Royal Society Open Science Mathematics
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Royal Society Open Science RSS feed -- recent Mathematics articles2054-5703Royal Society Open Science<![CDATA[Integrating sentiment and social structure to determine preference alignments: the Irish Marriage Referendum]]>
http://rsos.royalsocietypublishing.org/cgi/content/short/4/7/170154?rss=1
We examine the relationship between social structure and sentiment through the analysis of a large collection of tweets about the Irish Marriage Referendum of 2015. We obtain the sentiment of every tweet with the hashtags #marref and #marriageref that was posted in the days leading to the referendum, and construct networks to aggregate sentiment and use it to study the interactions among users. Our analysis shows that the sentiment of outgoing mention tweets is correlated with the sentiment of incoming mentions, and there are significantly more connections between users with similar sentiment scores than among users with opposite scores in the mention and follower networks. We combine the community structure of the follower and mention networks with the activity level of the users and sentiment scores to find groups that support voting ‘yes’ or ‘no’ in the referendum. There were numerous conversations between users on opposing sides of the debate in the absence of follower connections, which suggests that there were efforts by some users to establish dialogue and debate across ideological divisions. Our analysis shows that social structure can be integrated successfully with sentiment to analyse and understand the disposition of social media users around controversial or polarizing issues. These results have potential applications in the integration of data and metadata to study opinion dynamics, public opinion modelling and polling.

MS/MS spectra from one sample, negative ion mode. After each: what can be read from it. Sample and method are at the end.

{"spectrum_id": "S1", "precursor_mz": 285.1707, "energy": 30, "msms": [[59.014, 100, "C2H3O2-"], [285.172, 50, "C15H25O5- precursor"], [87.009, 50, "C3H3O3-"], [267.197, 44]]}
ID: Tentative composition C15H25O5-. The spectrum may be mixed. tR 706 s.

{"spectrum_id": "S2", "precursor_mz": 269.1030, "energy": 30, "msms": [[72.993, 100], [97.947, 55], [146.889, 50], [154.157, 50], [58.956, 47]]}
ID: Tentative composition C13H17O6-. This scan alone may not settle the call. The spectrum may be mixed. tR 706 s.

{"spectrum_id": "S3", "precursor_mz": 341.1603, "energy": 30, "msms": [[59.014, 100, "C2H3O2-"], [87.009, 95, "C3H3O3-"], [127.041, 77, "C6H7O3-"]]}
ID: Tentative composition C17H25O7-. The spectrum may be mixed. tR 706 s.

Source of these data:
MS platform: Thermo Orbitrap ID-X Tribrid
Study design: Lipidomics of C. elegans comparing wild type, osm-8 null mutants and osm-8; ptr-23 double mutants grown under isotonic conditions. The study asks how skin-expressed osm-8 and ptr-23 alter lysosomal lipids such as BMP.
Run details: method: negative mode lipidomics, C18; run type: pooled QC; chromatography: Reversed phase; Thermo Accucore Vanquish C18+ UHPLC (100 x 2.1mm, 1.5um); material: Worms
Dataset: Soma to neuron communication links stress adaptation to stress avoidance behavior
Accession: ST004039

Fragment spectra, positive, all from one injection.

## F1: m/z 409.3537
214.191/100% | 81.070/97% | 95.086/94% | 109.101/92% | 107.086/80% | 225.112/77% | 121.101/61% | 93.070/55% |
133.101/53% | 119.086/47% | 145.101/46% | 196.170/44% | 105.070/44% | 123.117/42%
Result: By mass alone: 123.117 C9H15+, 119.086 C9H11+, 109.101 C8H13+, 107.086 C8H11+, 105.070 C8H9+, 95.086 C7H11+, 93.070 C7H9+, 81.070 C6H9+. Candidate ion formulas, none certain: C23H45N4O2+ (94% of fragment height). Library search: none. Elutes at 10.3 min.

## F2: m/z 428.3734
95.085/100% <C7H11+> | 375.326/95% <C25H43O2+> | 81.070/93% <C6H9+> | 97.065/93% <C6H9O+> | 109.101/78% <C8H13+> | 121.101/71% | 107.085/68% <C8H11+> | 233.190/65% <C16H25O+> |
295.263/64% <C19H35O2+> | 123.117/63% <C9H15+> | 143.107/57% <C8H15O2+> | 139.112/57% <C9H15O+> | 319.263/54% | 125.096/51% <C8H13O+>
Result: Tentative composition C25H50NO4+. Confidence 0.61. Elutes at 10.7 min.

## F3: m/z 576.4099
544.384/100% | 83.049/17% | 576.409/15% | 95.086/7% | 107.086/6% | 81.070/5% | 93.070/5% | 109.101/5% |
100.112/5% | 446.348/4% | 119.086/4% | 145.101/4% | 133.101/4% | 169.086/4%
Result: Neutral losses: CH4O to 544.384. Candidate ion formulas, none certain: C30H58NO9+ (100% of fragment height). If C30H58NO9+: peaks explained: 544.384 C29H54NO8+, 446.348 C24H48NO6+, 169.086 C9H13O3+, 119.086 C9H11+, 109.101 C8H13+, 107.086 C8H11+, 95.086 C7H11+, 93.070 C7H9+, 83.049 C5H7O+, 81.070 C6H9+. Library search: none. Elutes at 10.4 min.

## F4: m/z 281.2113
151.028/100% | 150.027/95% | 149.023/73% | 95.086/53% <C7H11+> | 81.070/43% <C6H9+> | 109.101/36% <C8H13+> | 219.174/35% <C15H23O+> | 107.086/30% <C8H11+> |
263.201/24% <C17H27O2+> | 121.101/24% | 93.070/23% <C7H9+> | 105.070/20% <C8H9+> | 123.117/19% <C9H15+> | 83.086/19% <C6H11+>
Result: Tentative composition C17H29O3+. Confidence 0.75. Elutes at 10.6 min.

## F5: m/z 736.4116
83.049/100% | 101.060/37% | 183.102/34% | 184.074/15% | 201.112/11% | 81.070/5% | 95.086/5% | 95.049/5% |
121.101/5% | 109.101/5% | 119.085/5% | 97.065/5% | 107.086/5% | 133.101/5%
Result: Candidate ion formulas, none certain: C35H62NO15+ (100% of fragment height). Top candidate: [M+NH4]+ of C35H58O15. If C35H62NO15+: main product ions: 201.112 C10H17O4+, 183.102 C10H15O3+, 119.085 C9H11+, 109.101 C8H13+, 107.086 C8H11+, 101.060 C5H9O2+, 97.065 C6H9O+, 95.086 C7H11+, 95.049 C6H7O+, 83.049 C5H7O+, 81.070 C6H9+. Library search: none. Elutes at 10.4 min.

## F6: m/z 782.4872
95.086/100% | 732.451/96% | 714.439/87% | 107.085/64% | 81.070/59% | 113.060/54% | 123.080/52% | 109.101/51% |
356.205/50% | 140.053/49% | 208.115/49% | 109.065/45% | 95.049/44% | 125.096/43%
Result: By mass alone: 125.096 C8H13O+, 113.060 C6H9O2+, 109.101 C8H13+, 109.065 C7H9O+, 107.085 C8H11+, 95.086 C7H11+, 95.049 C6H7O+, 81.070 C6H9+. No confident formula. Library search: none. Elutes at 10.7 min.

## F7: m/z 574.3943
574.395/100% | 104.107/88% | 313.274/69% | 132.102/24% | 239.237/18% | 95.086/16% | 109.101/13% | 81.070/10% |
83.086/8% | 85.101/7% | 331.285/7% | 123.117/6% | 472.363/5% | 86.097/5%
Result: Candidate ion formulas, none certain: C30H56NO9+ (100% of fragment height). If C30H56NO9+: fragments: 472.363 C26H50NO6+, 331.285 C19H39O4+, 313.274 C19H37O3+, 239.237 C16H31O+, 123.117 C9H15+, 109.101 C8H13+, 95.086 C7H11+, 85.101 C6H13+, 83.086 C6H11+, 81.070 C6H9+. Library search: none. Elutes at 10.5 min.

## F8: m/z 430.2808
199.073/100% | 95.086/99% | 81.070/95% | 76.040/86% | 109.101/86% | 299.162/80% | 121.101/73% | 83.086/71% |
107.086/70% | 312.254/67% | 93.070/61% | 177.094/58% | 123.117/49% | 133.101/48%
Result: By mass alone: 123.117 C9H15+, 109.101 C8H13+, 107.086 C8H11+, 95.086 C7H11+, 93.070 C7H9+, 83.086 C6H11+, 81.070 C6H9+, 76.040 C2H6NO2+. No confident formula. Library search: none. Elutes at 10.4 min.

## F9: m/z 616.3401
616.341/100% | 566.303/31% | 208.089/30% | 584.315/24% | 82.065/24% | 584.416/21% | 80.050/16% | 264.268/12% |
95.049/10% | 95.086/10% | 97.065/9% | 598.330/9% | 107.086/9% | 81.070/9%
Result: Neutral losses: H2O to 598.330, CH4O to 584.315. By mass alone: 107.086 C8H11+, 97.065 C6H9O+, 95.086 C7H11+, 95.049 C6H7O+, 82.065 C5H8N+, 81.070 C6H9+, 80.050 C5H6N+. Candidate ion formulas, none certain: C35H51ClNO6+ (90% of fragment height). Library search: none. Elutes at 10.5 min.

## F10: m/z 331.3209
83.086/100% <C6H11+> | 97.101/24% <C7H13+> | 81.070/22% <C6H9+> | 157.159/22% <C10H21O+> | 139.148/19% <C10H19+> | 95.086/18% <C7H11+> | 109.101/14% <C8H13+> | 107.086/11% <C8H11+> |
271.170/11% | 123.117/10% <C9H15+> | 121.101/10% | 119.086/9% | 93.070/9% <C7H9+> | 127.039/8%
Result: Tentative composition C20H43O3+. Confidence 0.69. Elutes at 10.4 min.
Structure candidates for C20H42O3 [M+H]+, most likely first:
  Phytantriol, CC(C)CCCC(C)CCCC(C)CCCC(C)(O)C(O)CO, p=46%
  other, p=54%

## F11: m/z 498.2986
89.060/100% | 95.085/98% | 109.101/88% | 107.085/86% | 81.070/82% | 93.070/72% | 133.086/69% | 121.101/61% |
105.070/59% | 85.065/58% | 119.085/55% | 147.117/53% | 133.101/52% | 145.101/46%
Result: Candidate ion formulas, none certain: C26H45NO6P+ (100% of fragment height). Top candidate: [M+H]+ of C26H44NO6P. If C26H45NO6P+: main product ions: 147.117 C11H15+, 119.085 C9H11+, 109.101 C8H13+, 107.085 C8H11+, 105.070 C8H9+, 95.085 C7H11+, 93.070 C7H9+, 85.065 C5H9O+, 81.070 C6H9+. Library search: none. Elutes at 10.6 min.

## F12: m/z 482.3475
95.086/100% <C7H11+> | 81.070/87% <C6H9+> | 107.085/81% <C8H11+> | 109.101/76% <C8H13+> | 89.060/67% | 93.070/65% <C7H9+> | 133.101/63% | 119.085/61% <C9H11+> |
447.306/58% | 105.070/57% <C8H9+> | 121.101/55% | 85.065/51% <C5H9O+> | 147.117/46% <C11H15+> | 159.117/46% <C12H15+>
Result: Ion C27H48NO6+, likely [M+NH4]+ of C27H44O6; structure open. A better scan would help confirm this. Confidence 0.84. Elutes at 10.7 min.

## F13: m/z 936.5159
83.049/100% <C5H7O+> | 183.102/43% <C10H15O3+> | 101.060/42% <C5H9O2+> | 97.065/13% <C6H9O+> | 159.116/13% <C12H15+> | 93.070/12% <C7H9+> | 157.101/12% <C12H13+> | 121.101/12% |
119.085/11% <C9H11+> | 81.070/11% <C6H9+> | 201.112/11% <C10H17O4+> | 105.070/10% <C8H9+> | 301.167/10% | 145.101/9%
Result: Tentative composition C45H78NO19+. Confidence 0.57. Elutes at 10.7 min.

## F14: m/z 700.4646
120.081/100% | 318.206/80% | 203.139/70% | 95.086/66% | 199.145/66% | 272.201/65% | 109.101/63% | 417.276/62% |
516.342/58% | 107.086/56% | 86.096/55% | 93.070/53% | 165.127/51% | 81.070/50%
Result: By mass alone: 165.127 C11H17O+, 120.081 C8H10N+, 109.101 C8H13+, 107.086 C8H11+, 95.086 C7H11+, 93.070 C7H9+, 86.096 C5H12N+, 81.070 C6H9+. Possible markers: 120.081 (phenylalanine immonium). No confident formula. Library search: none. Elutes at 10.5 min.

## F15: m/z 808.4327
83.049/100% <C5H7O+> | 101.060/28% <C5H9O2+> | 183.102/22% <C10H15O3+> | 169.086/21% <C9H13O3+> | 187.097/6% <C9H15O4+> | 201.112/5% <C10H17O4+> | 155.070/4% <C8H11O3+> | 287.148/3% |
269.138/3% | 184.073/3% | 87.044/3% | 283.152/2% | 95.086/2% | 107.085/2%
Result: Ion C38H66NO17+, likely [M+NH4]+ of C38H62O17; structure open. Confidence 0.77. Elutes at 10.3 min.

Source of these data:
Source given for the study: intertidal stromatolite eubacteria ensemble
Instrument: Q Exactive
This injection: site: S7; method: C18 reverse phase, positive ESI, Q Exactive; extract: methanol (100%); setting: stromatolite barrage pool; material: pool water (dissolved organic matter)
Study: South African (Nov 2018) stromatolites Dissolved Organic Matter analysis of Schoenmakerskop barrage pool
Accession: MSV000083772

]]>2017-07-12T00:08:29-07:00info:doi/10.1098/rsos.170154hwp:master-id:royopensci;rsos.1701542017-07-12Mathematics47170154170154<![CDATA[Population patterns in Worlds administrative units]]>
http://rsos.royalsocietypublishing.org/cgi/content/short/4/7/170281?rss=1
Whereas there has been an extended discussion concerning city population distribution, little has been said about that of administrative divisions. In this work, we investigate the population distribution of second-level administrative units of 150 countries and territories and propose the discrete generalized beta distribution (DGBD) rank-size function to describe the data. After testing the balance between the goodness of fit and number of parameters of this function compared with a power law, which is the most common model for city population, the DGBD is a good statistical model for 96% of our datasets and preferred over a power law in almost every case. Moreover, the DGBD is preferred over a power law for fitting country population data, which can be seen as the zeroth-level administrative unit. We present a computational toy model to simulate the formation of administrative divisions in one dimension and give numerical evidence that the DGBD arises from a particular case of this model. This model, along with the fitting of the DGBD, proves adequate in reproducing and describing local unit evolution and its effect on the population distribution.
]]>2017-07-05T00:08:13-07:00info:doi/10.1098/rsos.170281hwp:master-id:royopensci;rsos.1702812017-07-05Mathematics47170281170281<![CDATA[A quantum Samaritans dilemma cellular automaton]]>
http://rsos.royalsocietypublishing.org/cgi/content/short/4/6/160669?rss=1